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A customized, data-driven roadmap to success

Leanne is a Qualified Administrator of the industry standard Intercultural Development Inventory (IDI) assessment.  I value this assessment for its ability to provide both an assessment and a learning pathway for growth and development. 


This widely-used assessment illuminates an individual’s developmental stage along the five stages of the Intercultural Development Continuum. Organizations will benefit from seeing their organizational average (based on individual scores) as well as the range of orientations present in their organization. This information will immediately clarify the root causes of equity challenges in the organization and how to overcome them. This information is key to securing developmentally relevant training that targets areas primed for growth


Each individual’s IDI results include customized, data-driven recommendations on how to build intercultural competence at their stage along the developmental continuum. Looking at these recommendations through the lens of the organizational average will provide insight into the types of equity training or support that will maximize investments in equity work. 


The IDI assessment is a powerful first step toward building organizational capacity to embody the values of justice, equity, diversity, and inclusion. 


Please note, this assessment does not include training to build your organization’s intercultural competence. Please inquire about customized training packages. 


Learn how the IDI can benefit your organization today. 

What it is and why it matters

The Intercultural Development Inventory (IDI) Assessment is used by large and small governments, institutions, and corporations that need to succeed in cross-cultural interactions. The assessment measures each participant's personal level of intercultural competence; the ability to shift thinking and adapt behavior in response to cultural differences and commonalities. 


When we interact with someone who has different social identities than we do, we are interacting cross-culturally. When we do equity work we are addressing the institutionalized and interpersonal oppression of people(s) and culture(s) related to race, ethnicity, ability, gender, sexual orientation, and more. How skillful we can be in our interpersonal, cross-cultural interactions is a product of our level of intercultural competence, which is measured by the IDI. Moreover, our ability to think from equity as we redesign programs, policies, or practices, in ways that do not merely replicate patterns of oppression (the more things change the more they stay the same) is also a byproduct of our level of intercultural competence. 


To practice justice, equity, incision, and diversify as an organization it is necessary to both notice and adapt to cultural differences while leveraging cultural commonalities. Noticing is the first step to adapting practices, policies, and procedures in ways that will be inclusive and equitable. Being able to connect cross-culturally also requires us to notice and nourish commonalities, without diminishing the reality of difference. The IDI measures your primary orientation toward relating to cross-cultural differences. Meaning, how you relate cross-culturally in general. If we test in a certain stage, we may fluctuate within that stage when interacting with different cultural groups, but that is our primary orientation.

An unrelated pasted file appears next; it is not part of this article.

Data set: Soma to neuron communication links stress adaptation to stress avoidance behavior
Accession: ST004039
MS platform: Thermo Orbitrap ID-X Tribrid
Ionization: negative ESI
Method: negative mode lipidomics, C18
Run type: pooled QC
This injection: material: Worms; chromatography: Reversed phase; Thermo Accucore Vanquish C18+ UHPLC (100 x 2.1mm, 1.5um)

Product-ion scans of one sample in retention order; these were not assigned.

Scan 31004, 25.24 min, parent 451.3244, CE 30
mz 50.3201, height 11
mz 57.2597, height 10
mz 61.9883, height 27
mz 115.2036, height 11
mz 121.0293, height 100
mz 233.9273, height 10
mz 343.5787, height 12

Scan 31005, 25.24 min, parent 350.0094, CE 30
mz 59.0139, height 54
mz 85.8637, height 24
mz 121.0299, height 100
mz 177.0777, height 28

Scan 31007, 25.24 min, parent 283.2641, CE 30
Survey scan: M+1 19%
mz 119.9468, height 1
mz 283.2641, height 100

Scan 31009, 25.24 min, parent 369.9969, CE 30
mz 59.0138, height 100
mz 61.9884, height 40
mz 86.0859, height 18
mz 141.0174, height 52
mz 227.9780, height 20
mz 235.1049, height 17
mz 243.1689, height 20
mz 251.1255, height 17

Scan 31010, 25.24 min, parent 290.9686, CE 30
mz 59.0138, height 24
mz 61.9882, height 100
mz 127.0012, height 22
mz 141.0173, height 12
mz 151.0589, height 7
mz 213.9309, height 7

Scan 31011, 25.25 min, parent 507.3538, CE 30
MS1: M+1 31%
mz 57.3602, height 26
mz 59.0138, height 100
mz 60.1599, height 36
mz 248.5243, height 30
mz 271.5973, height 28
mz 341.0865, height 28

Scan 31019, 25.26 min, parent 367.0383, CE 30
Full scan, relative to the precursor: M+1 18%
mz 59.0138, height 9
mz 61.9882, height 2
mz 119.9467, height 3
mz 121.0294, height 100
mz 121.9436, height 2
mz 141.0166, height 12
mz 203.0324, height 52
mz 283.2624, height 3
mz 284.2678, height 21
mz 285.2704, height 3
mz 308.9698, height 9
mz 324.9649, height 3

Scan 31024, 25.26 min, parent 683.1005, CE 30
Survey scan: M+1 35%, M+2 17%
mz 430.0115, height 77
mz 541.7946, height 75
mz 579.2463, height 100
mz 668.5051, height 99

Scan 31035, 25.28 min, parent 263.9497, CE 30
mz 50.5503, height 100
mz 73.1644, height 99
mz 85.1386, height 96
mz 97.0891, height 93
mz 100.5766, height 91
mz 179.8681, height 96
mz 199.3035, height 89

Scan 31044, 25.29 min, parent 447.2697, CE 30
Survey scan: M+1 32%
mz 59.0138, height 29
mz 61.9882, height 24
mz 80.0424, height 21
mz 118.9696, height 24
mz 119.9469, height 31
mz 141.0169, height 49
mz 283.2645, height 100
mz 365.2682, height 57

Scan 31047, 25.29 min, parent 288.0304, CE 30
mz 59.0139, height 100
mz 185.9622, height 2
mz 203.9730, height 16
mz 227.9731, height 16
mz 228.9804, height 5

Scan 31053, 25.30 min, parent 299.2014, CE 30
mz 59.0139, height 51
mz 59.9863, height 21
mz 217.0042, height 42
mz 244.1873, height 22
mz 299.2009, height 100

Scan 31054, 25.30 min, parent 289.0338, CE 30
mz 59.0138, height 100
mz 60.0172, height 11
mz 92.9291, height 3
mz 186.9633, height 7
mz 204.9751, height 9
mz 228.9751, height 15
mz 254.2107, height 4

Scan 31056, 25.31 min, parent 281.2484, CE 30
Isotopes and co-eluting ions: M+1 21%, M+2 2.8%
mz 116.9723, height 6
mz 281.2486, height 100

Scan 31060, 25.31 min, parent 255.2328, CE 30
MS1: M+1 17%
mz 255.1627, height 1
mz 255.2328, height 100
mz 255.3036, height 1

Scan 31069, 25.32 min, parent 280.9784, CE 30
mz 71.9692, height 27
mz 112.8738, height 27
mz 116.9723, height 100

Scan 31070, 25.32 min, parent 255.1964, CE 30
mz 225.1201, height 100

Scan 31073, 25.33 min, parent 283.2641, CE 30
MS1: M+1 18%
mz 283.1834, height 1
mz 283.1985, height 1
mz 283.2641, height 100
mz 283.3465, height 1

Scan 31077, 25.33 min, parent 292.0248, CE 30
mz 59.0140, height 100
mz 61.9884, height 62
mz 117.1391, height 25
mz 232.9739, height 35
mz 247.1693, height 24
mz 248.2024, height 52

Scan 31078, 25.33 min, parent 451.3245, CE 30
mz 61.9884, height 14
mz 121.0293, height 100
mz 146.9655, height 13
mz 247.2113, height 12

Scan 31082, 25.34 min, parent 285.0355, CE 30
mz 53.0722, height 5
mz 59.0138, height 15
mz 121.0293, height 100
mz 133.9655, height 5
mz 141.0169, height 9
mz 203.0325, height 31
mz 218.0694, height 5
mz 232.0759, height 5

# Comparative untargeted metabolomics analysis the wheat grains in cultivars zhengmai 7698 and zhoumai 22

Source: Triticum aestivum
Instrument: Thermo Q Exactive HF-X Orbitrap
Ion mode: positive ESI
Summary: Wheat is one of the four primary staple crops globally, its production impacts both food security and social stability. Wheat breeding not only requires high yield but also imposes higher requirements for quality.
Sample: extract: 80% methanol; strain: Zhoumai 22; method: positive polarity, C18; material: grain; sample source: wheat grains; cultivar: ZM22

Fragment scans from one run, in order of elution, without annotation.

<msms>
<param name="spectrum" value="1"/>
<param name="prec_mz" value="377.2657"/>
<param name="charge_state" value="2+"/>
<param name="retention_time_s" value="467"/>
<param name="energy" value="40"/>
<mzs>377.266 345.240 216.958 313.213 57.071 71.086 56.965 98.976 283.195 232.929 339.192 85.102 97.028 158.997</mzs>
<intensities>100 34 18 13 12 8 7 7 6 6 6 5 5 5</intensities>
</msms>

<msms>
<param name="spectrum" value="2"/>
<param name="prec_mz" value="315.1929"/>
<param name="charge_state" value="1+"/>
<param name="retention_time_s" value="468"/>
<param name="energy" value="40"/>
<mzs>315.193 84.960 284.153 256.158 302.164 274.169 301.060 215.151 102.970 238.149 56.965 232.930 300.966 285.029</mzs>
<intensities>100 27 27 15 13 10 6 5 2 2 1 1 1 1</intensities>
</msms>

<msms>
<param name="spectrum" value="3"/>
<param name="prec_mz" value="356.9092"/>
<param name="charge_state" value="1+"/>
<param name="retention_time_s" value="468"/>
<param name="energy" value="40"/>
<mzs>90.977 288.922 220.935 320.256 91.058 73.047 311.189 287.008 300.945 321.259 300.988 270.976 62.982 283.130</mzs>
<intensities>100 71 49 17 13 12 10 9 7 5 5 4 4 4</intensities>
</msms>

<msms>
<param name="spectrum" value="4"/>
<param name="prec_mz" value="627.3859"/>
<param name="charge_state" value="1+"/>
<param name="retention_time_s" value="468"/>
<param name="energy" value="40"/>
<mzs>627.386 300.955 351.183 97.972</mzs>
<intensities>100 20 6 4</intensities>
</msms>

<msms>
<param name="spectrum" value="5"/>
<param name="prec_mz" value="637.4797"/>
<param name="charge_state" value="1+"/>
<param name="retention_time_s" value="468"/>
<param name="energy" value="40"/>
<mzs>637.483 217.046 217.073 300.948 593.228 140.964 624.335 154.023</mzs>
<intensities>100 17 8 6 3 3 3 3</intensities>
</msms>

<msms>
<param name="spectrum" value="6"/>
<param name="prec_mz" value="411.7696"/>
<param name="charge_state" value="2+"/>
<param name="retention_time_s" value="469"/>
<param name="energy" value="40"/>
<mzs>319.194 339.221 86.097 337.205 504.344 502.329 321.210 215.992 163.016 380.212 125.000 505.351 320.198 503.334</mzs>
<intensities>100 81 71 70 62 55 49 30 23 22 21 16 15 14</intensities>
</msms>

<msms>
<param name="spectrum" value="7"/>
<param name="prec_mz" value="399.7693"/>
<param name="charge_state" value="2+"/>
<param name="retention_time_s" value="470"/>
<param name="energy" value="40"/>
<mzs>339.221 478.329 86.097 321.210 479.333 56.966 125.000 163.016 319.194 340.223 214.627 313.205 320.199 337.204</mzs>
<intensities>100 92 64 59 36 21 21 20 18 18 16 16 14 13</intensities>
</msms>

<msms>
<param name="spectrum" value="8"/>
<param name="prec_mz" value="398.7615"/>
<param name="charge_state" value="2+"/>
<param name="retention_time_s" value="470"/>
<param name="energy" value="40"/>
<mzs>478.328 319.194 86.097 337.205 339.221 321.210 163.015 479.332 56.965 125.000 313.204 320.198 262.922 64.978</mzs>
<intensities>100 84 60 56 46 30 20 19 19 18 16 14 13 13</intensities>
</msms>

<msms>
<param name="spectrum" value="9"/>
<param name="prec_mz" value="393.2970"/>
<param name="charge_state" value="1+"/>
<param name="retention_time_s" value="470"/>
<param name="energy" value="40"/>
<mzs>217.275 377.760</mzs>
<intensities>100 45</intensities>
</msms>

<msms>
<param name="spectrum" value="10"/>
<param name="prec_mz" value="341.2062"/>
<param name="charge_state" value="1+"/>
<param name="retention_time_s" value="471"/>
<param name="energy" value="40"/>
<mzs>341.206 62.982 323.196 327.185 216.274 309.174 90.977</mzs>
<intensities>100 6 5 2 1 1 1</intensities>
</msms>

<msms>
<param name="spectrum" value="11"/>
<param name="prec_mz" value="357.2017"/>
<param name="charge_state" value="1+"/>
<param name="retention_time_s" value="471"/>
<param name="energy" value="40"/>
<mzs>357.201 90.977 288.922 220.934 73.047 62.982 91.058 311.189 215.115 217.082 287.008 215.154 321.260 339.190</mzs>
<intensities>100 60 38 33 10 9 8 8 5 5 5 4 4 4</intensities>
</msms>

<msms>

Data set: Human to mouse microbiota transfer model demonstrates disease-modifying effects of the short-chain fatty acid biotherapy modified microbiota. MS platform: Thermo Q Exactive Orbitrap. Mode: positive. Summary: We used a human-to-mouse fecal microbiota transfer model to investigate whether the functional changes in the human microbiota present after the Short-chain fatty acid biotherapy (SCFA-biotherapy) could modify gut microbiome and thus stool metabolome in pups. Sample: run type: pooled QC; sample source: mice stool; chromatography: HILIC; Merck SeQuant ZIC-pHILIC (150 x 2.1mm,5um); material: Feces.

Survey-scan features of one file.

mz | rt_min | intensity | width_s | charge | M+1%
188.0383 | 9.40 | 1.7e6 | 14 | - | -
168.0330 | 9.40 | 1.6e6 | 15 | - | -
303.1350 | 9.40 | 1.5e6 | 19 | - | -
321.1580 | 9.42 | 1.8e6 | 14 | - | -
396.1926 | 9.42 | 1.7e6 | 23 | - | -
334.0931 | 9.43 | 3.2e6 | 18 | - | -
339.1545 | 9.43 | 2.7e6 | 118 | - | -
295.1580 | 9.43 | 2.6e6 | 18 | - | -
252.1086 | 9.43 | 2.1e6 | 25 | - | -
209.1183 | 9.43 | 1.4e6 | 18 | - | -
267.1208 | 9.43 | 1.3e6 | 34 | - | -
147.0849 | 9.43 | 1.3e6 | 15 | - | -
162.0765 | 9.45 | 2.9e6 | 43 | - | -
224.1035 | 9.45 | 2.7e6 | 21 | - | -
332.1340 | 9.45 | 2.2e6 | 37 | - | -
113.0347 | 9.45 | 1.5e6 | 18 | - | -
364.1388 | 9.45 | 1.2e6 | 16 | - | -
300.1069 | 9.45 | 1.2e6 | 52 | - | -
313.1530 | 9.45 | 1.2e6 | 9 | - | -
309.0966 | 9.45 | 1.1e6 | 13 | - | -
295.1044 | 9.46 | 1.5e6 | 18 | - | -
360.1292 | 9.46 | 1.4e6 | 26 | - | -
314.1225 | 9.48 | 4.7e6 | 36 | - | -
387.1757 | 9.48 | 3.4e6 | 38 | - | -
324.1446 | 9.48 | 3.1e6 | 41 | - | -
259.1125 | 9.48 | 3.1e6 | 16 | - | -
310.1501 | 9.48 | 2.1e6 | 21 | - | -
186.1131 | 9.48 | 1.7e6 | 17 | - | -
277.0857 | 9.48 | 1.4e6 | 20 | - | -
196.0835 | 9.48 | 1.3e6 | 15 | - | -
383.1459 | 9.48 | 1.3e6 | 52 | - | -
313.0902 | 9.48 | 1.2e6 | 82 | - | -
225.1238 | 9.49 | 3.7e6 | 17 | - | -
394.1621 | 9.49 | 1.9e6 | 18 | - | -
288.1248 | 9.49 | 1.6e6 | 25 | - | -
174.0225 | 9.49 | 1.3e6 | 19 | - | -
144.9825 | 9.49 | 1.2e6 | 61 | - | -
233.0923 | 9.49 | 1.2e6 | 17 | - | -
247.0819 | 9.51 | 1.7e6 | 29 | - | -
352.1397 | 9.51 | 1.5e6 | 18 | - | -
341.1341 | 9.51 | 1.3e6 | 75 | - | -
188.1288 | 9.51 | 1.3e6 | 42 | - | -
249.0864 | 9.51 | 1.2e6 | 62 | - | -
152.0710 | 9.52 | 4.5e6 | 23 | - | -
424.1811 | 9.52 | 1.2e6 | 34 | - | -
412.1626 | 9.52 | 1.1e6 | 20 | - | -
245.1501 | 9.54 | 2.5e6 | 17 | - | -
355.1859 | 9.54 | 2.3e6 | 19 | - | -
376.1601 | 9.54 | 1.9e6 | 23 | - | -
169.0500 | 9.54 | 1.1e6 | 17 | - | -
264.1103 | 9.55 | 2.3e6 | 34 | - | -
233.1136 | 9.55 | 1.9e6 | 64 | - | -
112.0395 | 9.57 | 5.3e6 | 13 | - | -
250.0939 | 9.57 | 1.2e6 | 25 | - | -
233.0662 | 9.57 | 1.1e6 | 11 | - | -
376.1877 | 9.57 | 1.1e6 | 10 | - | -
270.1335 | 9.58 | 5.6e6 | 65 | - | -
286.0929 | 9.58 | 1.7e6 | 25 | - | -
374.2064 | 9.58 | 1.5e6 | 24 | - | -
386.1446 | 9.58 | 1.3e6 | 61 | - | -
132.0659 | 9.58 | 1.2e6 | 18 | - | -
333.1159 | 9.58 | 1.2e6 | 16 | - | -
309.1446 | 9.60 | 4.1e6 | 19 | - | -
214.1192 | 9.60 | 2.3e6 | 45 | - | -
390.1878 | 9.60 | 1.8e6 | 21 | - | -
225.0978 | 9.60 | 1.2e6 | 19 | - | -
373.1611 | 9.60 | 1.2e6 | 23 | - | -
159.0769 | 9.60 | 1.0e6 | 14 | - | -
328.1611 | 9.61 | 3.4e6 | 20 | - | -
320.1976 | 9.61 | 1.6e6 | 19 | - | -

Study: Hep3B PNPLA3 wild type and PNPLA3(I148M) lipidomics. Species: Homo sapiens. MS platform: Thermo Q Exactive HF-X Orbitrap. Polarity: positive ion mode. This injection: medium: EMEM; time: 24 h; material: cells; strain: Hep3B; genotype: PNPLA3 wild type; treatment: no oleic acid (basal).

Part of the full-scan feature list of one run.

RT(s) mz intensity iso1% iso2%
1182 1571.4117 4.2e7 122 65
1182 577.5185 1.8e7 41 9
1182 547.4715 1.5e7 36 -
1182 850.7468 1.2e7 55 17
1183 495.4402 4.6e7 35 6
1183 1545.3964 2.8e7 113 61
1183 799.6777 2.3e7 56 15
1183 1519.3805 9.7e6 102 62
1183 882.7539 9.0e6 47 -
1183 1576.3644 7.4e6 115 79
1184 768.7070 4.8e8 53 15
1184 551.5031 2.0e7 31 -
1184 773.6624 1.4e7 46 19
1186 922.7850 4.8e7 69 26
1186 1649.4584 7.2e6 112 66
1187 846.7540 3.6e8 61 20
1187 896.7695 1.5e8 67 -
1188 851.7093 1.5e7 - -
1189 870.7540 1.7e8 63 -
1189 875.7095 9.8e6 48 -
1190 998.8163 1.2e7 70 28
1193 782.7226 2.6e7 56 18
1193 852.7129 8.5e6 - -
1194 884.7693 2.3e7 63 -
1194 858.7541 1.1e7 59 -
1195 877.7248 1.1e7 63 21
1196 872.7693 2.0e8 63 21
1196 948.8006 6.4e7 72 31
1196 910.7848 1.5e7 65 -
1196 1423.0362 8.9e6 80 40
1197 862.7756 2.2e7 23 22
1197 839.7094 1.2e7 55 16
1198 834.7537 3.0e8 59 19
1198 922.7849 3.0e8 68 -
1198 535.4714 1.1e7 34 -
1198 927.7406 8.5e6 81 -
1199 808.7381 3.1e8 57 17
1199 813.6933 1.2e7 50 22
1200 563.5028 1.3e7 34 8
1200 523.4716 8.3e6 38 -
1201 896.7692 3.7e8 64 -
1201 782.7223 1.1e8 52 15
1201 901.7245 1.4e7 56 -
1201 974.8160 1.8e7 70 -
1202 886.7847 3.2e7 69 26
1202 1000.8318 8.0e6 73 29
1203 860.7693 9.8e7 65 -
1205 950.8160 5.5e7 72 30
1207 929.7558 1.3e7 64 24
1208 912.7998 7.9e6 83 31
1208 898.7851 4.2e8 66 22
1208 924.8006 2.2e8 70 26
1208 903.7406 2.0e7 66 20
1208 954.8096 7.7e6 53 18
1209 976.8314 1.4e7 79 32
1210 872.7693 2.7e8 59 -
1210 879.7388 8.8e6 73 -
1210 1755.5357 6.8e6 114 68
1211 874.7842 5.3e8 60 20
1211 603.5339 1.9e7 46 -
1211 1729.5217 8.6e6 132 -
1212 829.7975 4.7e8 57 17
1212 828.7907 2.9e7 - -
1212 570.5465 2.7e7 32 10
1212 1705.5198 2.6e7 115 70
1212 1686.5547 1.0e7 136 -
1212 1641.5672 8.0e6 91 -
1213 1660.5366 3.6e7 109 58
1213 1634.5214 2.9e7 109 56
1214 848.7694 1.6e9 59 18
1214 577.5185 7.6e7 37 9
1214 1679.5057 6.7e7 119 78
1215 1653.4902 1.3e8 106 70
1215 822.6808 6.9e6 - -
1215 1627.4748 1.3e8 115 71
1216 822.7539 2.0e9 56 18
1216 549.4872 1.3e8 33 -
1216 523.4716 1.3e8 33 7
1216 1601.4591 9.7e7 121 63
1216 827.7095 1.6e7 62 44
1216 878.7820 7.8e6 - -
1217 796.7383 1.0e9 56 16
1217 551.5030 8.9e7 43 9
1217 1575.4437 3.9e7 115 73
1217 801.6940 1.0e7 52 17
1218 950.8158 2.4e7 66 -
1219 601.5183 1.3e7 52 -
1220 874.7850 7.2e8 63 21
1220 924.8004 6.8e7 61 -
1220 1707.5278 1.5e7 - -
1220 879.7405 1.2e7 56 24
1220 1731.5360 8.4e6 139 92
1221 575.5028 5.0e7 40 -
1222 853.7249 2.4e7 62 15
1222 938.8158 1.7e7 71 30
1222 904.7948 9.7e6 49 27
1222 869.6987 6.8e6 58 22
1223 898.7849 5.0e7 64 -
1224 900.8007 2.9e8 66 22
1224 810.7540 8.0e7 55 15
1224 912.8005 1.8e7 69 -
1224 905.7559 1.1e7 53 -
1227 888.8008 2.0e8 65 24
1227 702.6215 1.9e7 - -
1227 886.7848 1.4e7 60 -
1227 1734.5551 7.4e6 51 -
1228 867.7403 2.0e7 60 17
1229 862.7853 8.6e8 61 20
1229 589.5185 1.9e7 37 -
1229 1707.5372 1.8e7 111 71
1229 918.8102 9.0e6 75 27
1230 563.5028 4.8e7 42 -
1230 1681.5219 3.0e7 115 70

At many stages along the Intercultural Development Continuum, people naturally feel stress, confusion, and hesitance to act in situations that require intercultural competence. Hesitance is the inner wisdom that we do not know how to proceed with appropriate caution and respect. The IDI validates this experience by illuminating why we feel this way, and what we can do to build our confidence and capacity. Building intercultural confidence and capacity is a crucial area of professional development in the 21st century. It is possible to bring in outside equity experts to support large scare equity strategy, but the day-to-day work of practicing equity requires organizations to build the internal capacity to look through an equity lens. 


The IDI assessment will measure each participant/ organization's primary orientation as well as their “blind spots” related to their ability to notice and adapt to cultural commonalities and differences and behave inclusively and equitably. Seeing into these blindspots will immediately help an organization course correct. Over time, increasing intercultural competence organizationally will decrease cross-cultural blindspots and equip organizations to look through an equity lens at any situation, demographic, or challenge that arises now or in the future.


This capacity-building does not happen overnight; just like becoming a competent leader. But it is worth the investment to build organizational capacity that can be employed each and every day. 

As society continues to evolve, stakeholders will continually ask decision-makers to adapt the practice of equity to meet emerging social and cultural standards. The IDI assessment provides a roadmap to becoming an organization that can adapt with more ease and skill to ongoing cultural shifts regarding diversity, equity, and inclusion.

For current rates and availability please email or schedule a consultation. 

What Leaders Say

harold goldstein
"Leanne's work is what the world needs right now."

Harold Goldstein|Exec Dir|California Center for Public Health Advocacy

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